After the CARD Act went into affect on Monday, Feb. 22, I had a feeling that was all we would be hearing about credit card legislation for awhile because it was some pretty sweeping reforms. Making it harder to raise interest rates, give cards to people under the age of 21 and making it easier to see just how long it will take to pay off a particular credit card were some of the larger changes, as I reported for Vox Magazine.
I was wrong. I came across this post on the NYT’s money blog, Buck, today. It’s saying that the Fed is considering limiting the types and amounts of fees that credit cards can charge. This was the biggest loophole left in the CARD Act that just about every news organization discussed. I’m kind of excited about it. While loopholes will probably remain, it does make protect the consumer a little bit better than before, which I think is always the goal of reform.
And while we’re worrying about reform, the status of the Consumer Protection Agency is a little up in the air right now. But to lobby for the people is an unlikely source: the website Funny or Die. Basically, the last five or so presidents, played by actors more frequently associated with SNL, come back to Obama in a dream and tell him to clean up their mess. Check it out!
I came across this NYT’s article about a possible national tax on soda. I find it interesting that they are comparing soda to cigarettes and kind of got me thinking about my own soda-drinking habits and how they would compare to levels of cigarette smoking.
If soda-drinking were cigarette smoking, I think I would be a light drinker. I drink soda about once a week, maybe a little more during stress-filled weeks. Although I haven’t had one during these last two weeks, which have certainly pushed my limits. Definitely more if I’m drinking because I don’t like beer.
It also reminds me of the new ads running defending high-fructose corn syrup.
So then, if they start taxing my weak amount of soda drinking, will they start taxing everything with corn syrup in it? Because I’m not sure I’ll be able to afford to eat if they do.
The foodie movement is complicating life.
I ran across this article in the NY Times the other day about who uses a pay phone. The reporter apparently stalked the pay phone located close to the Queens Courthouse for two days and asked people who they were calling and why. It’s a fascinating article, and the way its presented, its mostly people being released from custody using pay phones.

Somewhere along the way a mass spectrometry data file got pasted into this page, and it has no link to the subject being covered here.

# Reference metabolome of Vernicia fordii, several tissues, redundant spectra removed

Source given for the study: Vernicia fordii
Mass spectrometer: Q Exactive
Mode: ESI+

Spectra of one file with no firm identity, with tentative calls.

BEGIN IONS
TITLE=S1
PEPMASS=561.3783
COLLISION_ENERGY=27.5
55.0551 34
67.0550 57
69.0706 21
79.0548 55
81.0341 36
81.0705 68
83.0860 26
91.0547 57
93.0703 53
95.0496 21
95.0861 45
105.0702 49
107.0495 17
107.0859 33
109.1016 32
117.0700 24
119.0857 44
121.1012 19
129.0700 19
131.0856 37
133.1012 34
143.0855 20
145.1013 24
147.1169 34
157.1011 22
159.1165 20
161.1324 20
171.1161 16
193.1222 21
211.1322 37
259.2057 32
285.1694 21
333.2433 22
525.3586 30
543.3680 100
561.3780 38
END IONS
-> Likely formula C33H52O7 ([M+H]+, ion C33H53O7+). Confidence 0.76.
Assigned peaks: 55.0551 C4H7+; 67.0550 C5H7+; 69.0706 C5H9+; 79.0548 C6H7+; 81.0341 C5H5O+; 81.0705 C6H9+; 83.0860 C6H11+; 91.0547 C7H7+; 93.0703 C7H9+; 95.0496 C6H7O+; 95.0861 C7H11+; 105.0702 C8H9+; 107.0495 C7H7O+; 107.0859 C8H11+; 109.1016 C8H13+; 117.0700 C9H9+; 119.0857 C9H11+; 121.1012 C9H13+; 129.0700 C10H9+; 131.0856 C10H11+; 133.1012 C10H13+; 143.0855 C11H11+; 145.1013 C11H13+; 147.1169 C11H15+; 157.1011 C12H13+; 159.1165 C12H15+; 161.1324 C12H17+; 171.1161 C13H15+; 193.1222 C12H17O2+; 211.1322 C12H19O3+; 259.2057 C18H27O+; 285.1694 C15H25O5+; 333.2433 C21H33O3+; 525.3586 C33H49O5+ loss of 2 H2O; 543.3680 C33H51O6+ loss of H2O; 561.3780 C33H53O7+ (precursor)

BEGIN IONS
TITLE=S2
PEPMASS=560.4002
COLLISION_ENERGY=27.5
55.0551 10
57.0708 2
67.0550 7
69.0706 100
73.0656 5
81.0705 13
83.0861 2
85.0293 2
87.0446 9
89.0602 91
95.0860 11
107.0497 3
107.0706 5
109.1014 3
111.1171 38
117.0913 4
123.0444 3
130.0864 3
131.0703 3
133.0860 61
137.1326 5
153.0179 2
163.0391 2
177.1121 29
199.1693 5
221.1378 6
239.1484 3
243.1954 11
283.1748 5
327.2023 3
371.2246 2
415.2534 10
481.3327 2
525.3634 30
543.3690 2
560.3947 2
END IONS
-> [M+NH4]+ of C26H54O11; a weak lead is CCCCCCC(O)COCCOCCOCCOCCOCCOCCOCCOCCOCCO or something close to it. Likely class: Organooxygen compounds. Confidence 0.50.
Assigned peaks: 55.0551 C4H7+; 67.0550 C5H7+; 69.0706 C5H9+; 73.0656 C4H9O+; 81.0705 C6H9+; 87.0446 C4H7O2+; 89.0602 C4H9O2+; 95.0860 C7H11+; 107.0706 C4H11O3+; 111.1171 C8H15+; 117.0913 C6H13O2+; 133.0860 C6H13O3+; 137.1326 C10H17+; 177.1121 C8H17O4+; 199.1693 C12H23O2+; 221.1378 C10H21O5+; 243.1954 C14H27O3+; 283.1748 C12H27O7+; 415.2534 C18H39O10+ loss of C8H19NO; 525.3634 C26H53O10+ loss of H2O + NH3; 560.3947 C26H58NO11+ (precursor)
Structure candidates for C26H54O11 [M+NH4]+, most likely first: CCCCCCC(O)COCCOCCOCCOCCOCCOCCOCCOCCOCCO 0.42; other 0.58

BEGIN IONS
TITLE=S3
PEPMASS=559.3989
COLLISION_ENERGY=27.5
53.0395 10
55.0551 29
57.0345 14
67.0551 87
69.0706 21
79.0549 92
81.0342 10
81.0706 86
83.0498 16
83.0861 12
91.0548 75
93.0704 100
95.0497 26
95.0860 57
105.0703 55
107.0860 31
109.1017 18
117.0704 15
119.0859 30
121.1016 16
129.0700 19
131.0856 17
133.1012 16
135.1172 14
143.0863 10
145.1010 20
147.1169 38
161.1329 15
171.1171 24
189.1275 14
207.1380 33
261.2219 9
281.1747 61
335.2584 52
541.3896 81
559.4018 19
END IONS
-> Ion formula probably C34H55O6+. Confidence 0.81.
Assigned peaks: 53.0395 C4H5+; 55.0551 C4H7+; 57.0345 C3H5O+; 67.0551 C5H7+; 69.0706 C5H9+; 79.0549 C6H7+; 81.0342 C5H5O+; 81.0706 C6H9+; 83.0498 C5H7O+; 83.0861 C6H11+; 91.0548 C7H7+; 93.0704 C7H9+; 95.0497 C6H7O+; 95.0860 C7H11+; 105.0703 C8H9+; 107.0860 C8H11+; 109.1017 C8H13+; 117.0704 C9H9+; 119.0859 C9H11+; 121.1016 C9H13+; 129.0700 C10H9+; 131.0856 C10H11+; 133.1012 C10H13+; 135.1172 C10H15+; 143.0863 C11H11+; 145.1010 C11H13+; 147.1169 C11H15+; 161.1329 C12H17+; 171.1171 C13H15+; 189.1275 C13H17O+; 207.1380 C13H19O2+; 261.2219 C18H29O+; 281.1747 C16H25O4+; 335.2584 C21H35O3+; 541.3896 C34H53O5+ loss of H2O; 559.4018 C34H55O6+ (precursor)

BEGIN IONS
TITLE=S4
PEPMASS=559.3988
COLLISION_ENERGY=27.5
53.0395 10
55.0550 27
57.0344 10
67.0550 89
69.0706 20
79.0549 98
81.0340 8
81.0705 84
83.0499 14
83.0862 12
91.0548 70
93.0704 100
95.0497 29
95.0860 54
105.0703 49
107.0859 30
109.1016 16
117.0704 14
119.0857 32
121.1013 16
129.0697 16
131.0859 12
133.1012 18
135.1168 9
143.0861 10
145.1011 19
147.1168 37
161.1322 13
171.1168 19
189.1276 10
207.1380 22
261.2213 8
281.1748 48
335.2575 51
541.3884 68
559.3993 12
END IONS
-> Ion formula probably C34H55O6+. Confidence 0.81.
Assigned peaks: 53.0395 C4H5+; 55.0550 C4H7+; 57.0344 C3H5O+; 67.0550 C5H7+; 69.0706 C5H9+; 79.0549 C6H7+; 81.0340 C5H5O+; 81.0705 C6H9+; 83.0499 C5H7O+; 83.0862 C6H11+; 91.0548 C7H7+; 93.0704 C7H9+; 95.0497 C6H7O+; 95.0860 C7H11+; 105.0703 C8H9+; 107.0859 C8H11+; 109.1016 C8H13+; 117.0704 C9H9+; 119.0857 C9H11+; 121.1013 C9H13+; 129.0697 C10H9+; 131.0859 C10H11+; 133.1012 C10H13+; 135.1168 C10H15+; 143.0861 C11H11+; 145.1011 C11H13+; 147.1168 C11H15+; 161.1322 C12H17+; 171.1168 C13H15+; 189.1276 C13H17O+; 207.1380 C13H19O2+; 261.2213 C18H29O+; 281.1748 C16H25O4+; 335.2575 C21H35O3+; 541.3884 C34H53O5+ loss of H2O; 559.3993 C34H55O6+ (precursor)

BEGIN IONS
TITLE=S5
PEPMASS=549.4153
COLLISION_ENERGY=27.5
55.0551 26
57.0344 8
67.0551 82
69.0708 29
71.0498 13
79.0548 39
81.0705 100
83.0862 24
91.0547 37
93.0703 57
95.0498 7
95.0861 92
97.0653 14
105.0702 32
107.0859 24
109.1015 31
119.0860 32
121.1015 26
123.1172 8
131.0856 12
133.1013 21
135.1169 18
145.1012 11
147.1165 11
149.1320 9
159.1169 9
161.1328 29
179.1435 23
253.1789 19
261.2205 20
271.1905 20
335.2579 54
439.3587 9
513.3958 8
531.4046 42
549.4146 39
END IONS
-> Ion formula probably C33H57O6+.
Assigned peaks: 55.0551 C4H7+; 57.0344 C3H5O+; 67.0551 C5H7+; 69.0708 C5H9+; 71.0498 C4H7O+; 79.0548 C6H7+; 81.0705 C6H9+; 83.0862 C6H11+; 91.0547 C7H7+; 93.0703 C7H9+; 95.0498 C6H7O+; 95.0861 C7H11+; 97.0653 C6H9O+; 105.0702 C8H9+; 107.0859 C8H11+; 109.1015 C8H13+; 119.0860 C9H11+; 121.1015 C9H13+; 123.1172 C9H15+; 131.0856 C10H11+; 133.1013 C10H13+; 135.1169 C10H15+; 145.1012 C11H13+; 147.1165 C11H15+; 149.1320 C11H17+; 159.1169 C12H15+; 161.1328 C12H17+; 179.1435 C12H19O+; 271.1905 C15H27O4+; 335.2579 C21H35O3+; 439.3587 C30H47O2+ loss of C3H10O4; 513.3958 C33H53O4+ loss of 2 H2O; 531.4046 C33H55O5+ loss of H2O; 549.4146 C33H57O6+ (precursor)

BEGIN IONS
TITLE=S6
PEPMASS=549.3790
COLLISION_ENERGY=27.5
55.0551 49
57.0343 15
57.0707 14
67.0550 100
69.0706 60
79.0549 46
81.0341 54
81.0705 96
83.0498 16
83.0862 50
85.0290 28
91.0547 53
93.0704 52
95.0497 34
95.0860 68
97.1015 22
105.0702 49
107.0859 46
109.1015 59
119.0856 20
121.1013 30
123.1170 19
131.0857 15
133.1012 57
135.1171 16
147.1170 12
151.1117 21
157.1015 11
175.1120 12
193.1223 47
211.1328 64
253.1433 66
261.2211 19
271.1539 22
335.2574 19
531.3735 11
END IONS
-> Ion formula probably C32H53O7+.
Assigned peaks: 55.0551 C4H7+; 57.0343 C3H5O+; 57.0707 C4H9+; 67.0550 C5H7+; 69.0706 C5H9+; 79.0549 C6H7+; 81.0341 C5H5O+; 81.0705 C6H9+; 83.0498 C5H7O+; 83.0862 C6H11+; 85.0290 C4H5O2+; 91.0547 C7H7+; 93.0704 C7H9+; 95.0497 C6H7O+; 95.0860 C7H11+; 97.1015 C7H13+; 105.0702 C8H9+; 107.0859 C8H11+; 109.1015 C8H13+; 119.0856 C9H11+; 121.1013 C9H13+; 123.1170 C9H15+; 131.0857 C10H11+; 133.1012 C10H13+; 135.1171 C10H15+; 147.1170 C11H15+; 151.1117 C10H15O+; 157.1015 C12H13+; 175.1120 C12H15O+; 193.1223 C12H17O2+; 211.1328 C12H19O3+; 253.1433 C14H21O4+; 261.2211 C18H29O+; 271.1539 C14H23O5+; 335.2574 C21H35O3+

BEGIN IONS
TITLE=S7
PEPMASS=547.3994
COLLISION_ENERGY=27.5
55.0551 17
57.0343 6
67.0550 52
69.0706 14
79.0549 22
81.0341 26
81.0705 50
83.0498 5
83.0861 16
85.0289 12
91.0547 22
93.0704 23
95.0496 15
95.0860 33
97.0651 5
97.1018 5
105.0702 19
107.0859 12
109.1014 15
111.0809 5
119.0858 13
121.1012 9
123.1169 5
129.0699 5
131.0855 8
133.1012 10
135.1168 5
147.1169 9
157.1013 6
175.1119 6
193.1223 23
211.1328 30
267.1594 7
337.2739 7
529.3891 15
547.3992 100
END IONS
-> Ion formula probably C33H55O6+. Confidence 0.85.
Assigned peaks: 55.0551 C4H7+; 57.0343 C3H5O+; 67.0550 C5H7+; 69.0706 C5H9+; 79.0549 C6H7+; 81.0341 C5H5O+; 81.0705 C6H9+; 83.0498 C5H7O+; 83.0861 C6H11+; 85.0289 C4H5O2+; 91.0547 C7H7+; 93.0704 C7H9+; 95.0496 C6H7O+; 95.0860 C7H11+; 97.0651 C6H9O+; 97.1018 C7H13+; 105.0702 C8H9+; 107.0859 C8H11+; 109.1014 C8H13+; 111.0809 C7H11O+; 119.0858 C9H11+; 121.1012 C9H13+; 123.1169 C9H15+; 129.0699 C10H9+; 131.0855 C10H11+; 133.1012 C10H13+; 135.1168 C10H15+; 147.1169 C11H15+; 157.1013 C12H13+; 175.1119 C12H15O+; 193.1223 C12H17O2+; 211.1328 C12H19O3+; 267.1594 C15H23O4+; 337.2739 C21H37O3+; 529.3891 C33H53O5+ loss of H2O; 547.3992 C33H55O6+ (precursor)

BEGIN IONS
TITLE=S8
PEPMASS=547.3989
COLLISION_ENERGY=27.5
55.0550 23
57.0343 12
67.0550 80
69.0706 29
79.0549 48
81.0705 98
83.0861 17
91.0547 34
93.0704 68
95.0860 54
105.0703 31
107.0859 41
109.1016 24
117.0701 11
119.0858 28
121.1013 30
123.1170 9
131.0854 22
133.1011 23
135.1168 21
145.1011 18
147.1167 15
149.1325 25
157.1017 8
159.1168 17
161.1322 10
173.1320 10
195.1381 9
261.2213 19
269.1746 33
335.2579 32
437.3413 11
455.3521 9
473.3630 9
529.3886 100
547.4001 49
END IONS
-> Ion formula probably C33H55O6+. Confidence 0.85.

But it got me thinking about how much it would cost to run a pay phone. The article says that in seven days, people deposited $52 into the phone. He also mentions that a company recently had to remove 50 phones because they weren’t profitable enough. I would be curious to know where that line is drawn. How much does it cost to operate a pay phone? How profitable are they?
I’d also like to know about pay phone use in a location other than just outside a courthouse. Because pay phones are dying, but other than the homeless and those just released from custody, who uses a pay phone? Any ideas?
This is an excerpt from an NYT article run 4/1/09. I think its the cutest of the meet cutes (Go “The Holiday”) ever.
“Annie Pezzillo Moon, Mr. Moon’s wife, who has been a homemaker for more than 65 years, grew up on the Lower East Side of Manhattan, one of 12 children — nine of whom survived — of Italian immigrants. Her father was a self-employed truck driver, she says, delivering fruits and vegetables in an operation controlled by the Mafia. (“If you didn’t pay off the Mafia, they shot you,” she says. “I guess my father paid.”) As a 13-year-old during the Depression, she sometimes sold shopping bags in the street. A few years later, she dropped out of high school to make 50 cents an hour working at Woolworth’s. She met her husband when she was 21 and he was a sailor on leave in New York.”
photo courtesy of the New York Times
“My sister wanted to go roller skating one Christmas Eve. I wasn’t doing nothing. I said, Oh, heck, I’ll go. My sister met these two sailors and brought my husband over to me. He didn’t pick me up, I’ll make that clear. That was Dec. 24. We got married March 11.
He was never on a pair of roller skates in his life. He fell down, they ran over his fingers. He said he was in love, so there was no pain.”